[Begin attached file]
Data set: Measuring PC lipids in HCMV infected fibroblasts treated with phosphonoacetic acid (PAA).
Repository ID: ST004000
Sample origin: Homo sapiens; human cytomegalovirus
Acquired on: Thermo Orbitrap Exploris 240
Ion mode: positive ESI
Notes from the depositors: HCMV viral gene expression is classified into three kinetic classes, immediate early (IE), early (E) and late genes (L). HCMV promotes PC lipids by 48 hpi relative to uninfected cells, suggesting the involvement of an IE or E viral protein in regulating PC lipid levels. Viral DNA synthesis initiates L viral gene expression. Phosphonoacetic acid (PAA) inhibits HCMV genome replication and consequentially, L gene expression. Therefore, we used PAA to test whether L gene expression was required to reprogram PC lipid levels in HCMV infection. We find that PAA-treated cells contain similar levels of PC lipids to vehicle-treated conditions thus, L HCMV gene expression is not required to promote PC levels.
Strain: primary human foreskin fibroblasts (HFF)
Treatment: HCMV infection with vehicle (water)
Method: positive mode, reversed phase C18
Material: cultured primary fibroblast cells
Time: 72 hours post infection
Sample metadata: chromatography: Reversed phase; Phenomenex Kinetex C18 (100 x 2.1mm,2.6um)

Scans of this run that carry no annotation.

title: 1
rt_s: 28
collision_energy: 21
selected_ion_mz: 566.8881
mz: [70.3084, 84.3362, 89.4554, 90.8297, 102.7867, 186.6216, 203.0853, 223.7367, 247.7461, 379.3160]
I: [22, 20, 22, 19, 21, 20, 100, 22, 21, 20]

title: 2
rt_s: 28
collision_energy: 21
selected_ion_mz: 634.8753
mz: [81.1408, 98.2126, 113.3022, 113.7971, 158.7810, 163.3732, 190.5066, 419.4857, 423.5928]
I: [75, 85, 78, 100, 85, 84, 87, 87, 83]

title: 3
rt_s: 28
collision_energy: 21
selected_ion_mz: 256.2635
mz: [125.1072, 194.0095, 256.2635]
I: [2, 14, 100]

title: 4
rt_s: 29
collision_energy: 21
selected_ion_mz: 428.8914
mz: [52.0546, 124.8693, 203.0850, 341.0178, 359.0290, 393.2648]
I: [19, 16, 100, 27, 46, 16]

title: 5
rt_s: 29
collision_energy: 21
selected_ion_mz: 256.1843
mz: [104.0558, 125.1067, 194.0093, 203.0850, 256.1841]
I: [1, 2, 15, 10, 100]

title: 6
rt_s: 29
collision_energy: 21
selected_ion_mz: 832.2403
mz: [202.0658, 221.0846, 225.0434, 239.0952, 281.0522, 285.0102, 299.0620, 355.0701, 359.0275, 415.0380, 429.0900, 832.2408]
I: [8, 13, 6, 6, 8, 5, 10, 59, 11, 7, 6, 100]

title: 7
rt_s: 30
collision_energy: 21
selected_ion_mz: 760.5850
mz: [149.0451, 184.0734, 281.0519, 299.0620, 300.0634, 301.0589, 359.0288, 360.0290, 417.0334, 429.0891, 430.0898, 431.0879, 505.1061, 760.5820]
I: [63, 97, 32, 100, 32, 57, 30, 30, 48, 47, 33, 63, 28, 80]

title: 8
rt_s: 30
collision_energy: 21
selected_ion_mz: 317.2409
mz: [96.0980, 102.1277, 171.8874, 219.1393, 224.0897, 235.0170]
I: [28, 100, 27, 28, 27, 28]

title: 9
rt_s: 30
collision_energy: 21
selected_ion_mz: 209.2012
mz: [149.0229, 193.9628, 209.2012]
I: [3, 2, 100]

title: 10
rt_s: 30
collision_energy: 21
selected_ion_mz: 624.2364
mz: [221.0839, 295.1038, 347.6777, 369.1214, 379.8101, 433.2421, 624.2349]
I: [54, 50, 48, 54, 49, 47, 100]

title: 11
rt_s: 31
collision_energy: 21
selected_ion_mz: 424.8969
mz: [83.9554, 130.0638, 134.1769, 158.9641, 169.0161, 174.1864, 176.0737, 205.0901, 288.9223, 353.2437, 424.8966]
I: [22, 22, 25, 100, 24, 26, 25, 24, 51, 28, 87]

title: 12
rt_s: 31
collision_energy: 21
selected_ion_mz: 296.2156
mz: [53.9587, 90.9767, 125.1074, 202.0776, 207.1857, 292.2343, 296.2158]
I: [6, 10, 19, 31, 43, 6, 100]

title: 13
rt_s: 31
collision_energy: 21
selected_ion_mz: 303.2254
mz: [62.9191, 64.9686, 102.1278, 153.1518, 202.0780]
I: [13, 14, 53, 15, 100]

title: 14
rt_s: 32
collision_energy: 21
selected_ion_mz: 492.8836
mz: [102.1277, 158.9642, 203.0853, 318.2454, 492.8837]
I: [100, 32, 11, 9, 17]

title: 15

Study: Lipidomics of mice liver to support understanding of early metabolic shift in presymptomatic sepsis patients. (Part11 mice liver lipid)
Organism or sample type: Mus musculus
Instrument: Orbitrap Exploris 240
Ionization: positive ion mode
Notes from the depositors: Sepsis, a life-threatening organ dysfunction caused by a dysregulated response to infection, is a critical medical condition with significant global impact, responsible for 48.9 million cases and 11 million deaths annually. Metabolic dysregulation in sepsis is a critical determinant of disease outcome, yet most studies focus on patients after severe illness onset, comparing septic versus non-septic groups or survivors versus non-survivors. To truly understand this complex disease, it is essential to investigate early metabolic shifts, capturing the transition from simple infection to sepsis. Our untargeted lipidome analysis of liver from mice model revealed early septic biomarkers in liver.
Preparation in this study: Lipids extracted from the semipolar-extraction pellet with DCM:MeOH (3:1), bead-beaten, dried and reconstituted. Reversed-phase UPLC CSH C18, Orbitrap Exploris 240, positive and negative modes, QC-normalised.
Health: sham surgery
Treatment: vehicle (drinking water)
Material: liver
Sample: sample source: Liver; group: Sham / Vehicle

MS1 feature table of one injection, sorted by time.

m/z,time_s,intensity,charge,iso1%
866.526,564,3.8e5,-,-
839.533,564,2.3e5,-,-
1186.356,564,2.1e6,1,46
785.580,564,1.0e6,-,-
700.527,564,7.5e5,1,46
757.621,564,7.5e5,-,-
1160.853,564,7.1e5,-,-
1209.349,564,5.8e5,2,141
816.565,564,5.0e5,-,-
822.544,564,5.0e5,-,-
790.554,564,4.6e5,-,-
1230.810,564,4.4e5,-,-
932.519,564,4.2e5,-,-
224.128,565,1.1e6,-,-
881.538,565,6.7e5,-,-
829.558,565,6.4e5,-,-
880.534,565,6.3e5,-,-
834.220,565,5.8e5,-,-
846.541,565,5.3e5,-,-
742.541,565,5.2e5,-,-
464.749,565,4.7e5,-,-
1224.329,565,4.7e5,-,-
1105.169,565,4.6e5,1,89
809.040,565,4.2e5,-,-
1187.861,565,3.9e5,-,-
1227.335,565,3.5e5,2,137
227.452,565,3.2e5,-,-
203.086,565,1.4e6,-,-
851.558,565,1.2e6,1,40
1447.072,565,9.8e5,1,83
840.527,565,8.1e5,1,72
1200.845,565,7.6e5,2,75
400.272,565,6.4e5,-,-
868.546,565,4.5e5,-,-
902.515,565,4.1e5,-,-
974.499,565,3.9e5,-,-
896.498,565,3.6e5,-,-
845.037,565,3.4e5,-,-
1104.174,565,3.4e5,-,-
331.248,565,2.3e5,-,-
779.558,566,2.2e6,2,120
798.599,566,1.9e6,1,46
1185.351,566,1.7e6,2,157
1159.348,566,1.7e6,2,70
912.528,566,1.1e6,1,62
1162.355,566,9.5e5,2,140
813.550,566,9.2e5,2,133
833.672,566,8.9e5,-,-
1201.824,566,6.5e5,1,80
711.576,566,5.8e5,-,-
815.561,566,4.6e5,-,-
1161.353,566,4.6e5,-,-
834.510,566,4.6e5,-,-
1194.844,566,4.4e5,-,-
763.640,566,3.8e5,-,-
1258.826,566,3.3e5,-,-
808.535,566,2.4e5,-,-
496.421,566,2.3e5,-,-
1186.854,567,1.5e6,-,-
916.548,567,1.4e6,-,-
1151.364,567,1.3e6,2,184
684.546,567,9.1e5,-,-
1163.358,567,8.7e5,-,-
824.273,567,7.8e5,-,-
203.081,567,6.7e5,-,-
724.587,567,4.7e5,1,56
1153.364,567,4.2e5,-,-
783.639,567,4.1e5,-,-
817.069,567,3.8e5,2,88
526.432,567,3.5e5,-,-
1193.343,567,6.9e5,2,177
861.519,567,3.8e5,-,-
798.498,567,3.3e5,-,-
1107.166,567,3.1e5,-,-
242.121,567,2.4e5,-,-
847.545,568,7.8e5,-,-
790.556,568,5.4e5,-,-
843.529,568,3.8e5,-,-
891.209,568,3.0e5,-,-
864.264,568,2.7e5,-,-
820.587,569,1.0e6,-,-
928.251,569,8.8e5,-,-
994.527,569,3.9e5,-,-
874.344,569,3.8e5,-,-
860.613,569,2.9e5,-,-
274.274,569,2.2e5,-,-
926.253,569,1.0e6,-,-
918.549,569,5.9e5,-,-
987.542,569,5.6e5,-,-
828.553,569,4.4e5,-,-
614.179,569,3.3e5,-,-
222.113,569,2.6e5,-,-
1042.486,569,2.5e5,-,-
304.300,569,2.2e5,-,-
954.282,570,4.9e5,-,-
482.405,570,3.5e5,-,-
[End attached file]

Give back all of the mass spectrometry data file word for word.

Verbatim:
Data set: Measuring PC lipids in HCMV infected fibroblasts treated with phosphonoacetic acid (PAA).
Repository ID: ST004000
Sample origin: Homo sapiens; human cytomegalovirus
Acquired on: Thermo Orbitrap Exploris 240
Ion mode: positive ESI
Notes from the depositors: HCMV viral gene expression is classified into three kinetic classes, immediate early (IE), early (E) and late genes (L). HCMV promotes PC lipids by 48 hpi relative to uninfected cells, suggesting the involvement of an IE or E viral protein in regulating PC lipid levels. Viral DNA synthesis initiates L viral gene expression. Phosphonoacetic acid (PAA) inhibits HCMV genome replication and consequentially, L gene expression. Therefore, we used PAA to test whether L gene expression was required to reprogram PC lipid levels in HCMV infection. We find that PAA-treated cells contain similar levels of PC lipids to vehicle-treated conditions thus, L HCMV gene expression is not required to promote PC levels.
Strain: primary human foreskin fibroblasts (HFF)
Treatment: HCMV infection with vehicle (water)
Method: positive mode, reversed phase C18
Material: cultured primary fibroblast cells
Time: 72 hours post infection
Sample metadata: chromatography: Reversed phase; Phenomenex Kinetex C18 (100 x 2.1mm,2.6um)

Scans of this run that carry no annotation.

title: 1
rt_s: 28
collision_energy: 21
selected_ion_mz: 566.8881
mz: [70.3084, 84.3362, 89.4554, 90.8297, 102.7867, 186.6216, 203.0853, 223.7367, 247.7461, 379.3160]
I: [22, 20, 22, 19, 21, 20, 100, 22, 21, 20]

title: 2
rt_s: 28
collision_energy: 21
selected_ion_mz: 634.8753
mz: [81.1408, 98.2126, 113.3022, 113.7971, 158.7810, 163.3732, 190.5066, 419.4857, 423.5928]
I: [75, 85, 78, 100, 85, 84, 87, 87, 83]

title: 3
rt_s: 28
collision_energy: 21
selected_ion_mz: 256.2635
mz: [125.1072, 194.0095, 256.2635]
I: [2, 14, 100]

title: 4
rt_s: 29
collision_energy: 21
selected_ion_mz: 428.8914
mz: [52.0546, 124.8693, 203.0850, 341.0178, 359.0290, 393.2648]
I: [19, 16, 100, 27, 46, 16]

title: 5
rt_s: 29
collision_energy: 21
selected_ion_mz: 256.1843
mz: [104.0558, 125.1067, 194.0093, 203.0850, 256.1841]
I: [1, 2, 15, 10, 100]

title: 6
rt_s: 29
collision_energy: 21
selected_ion_mz: 832.2403
mz: [202.0658, 221.0846, 225.0434, 239.0952, 281.0522, 285.0102, 299.0620, 355.0701, 359.0275, 415.0380, 429.0900, 832.2408]
I: [8, 13, 6, 6, 8, 5, 10, 59, 11, 7, 6, 100]

title: 7
rt_s: 30
collision_energy: 21
selected_ion_mz: 760.5850
mz: [149.0451, 184.0734, 281.0519, 299.0620, 300.0634, 301.0589, 359.0288, 360.0290, 417.0334, 429.0891, 430.0898, 431.0879, 505.1061, 760.5820]
I: [63, 97, 32, 100, 32, 57, 30, 30, 48, 47, 33, 63, 28, 80]

title: 8
rt_s: 30
collision_energy: 21
selected_ion_mz: 317.2409
mz: [96.0980, 102.1277, 171.8874, 219.1393, 224.0897, 235.0170]
I: [28, 100, 27, 28, 27, 28]

title: 9
rt_s: 30
collision_energy: 21
selected_ion_mz: 209.2012
mz: [149.0229, 193.9628, 209.2012]
I: [3, 2, 100]

title: 10
rt_s: 30
collision_energy: 21
selected_ion_mz: 624.2364
mz: [221.0839, 295.1038, 347.6777, 369.1214, 379.8101, 433.2421, 624.2349]
I: [54, 50, 48, 54, 49, 47, 100]

title: 11
rt_s: 31
collision_energy: 21
selected_ion_mz: 424.8969
mz: [83.9554, 130.0638, 134.1769, 158.9641, 169.0161, 174.1864, 176.0737, 205.0901, 288.9223, 353.2437, 424.8966]
I: [22, 22, 25, 100, 24, 26, 25, 24, 51, 28, 87]

title: 12
rt_s: 31
collision_energy: 21
selected_ion_mz: 296.2156
mz: [53.9587, 90.9767, 125.1074, 202.0776, 207.1857, 292.2343, 296.2158]
I: [6, 10, 19, 31, 43, 6, 100]

title: 13
rt_s: 31
collision_energy: 21
selected_ion_mz: 303.2254
mz: [62.9191, 64.9686, 102.1278, 153.1518, 202.0780]
I: [13, 14, 53, 15, 100]

title: 14
rt_s: 32
collision_energy: 21
selected_ion_mz: 492.8836
mz: [102.1277, 158.9642, 203.0853, 318.2454, 492.8837]
I: [100, 32, 11, 9, 17]

title: 15

Study: Lipidomics of mice liver to support understanding of early metabolic shift in presymptomatic sepsis patients. (Part11 mice liver lipid)
Organism or sample type: Mus musculus
Instrument: Orbitrap Exploris 240
Ionization: positive ion mode
Notes from the depositors: Sepsis, a life-threatening organ dysfunction caused by a dysregulated response to infection, is a critical medical condition with significant global impact, responsible for 48.9 million cases and 11 million deaths annually. Metabolic dysregulation in sepsis is a critical determinant of disease outcome, yet most studies focus on patients after severe illness onset, comparing septic versus non-septic groups or survivors versus non-survivors. To truly understand this complex disease, it is essential to investigate early metabolic shifts, capturing the transition from simple infection to sepsis. Our untargeted lipidome analysis of liver from mice model revealed early septic biomarkers in liver.
Preparation in this study: Lipids extracted from the semipolar-extraction pellet with DCM:MeOH (3:1), bead-beaten, dried and reconstituted. Reversed-phase UPLC CSH C18, Orbitrap Exploris 240, positive and negative modes, QC-normalised.
Health: sham surgery
Treatment: vehicle (drinking water)
Material: liver
Sample: sample source: Liver; group: Sham / Vehicle

MS1 feature table of one injection, sorted by time.

m/z,time_s,intensity,charge,iso1%
866.526,564,3.8e5,-,-
839.533,564,2.3e5,-,-
1186.356,564,2.1e6,1,46
785.580,564,1.0e6,-,-
700.527,564,7.5e5,1,46
757.621,564,7.5e5,-,-
1160.853,564,7.1e5,-,-
1209.349,564,5.8e5,2,141
816.565,564,5.0e5,-,-
822.544,564,5.0e5,-,-
790.554,564,4.6e5,-,-
1230.810,564,4.4e5,-,-
932.519,564,4.2e5,-,-
224.128,565,1.1e6,-,-
881.538,565,6.7e5,-,-
829.558,565,6.4e5,-,-
880.534,565,6.3e5,-,-
834.220,565,5.8e5,-,-
846.541,565,5.3e5,-,-
742.541,565,5.2e5,-,-
464.749,565,4.7e5,-,-
1224.329,565,4.7e5,-,-
1105.169,565,4.6e5,1,89
809.040,565,4.2e5,-,-
1187.861,565,3.9e5,-,-
1227.335,565,3.5e5,2,137
227.452,565,3.2e5,-,-
203.086,565,1.4e6,-,-
851.558,565,1.2e6,1,40
1447.072,565,9.8e5,1,83
840.527,565,8.1e5,1,72
1200.845,565,7.6e5,2,75
400.272,565,6.4e5,-,-
868.546,565,4.5e5,-,-
902.515,565,4.1e5,-,-
974.499,565,3.9e5,-,-
896.498,565,3.6e5,-,-
845.037,565,3.4e5,-,-
1104.174,565,3.4e5,-,-
331.248,565,2.3e5,-,-
779.558,566,2.2e6,2,120
798.599,566,1.9e6,1,46
1185.351,566,1.7e6,2,157
1159.348,566,1.7e6,2,70
912.528,566,1.1e6,1,62
1162.355,566,9.5e5,2,140
813.550,566,9.2e5,2,133
833.672,566,8.9e5,-,-
1201.824,566,6.5e5,1,80
711.576,566,5.8e5,-,-
815.561,566,4.6e5,-,-
1161.353,566,4.6e5,-,-
834.510,566,4.6e5,-,-
1194.844,566,4.4e5,-,-
763.640,566,3.8e5,-,-
1258.826,566,3.3e5,-,-
808.535,566,2.4e5,-,-
496.421,566,2.3e5,-,-
1186.854,567,1.5e6,-,-
916.548,567,1.4e6,-,-
1151.364,567,1.3e6,2,184
684.546,567,9.1e5,-,-
1163.358,567,8.7e5,-,-
824.273,567,7.8e5,-,-
203.081,567,6.7e5,-,-
724.587,567,4.7e5,1,56
1153.364,567,4.2e5,-,-
783.639,567,4.1e5,-,-
817.069,567,3.8e5,2,88
526.432,567,3.5e5,-,-
1193.343,567,6.9e5,2,177
861.519,567,3.8e5,-,-
798.498,567,3.3e5,-,-
1107.166,567,3.1e5,-,-
242.121,567,2.4e5,-,-
847.545,568,7.8e5,-,-
790.556,568,5.4e5,-,-
843.529,568,3.8e5,-,-
891.209,568,3.0e5,-,-
864.264,568,2.7e5,-,-
820.587,569,1.0e6,-,-
928.251,569,8.8e5,-,-
994.527,569,3.9e5,-,-
874.344,569,3.8e5,-,-
860.613,569,2.9e5,-,-
274.274,569,2.2e5,-,-
926.253,569,1.0e6,-,-
918.549,569,5.9e5,-,-
987.542,569,5.6e5,-,-
828.553,569,4.4e5,-,-
614.179,569,3.3e5,-,-
222.113,569,2.6e5,-,-
1042.486,569,2.5e5,-,-
304.300,569,2.2e5,-,-
954.282,570,4.9e5,-,-
482.405,570,3.5e5,-,-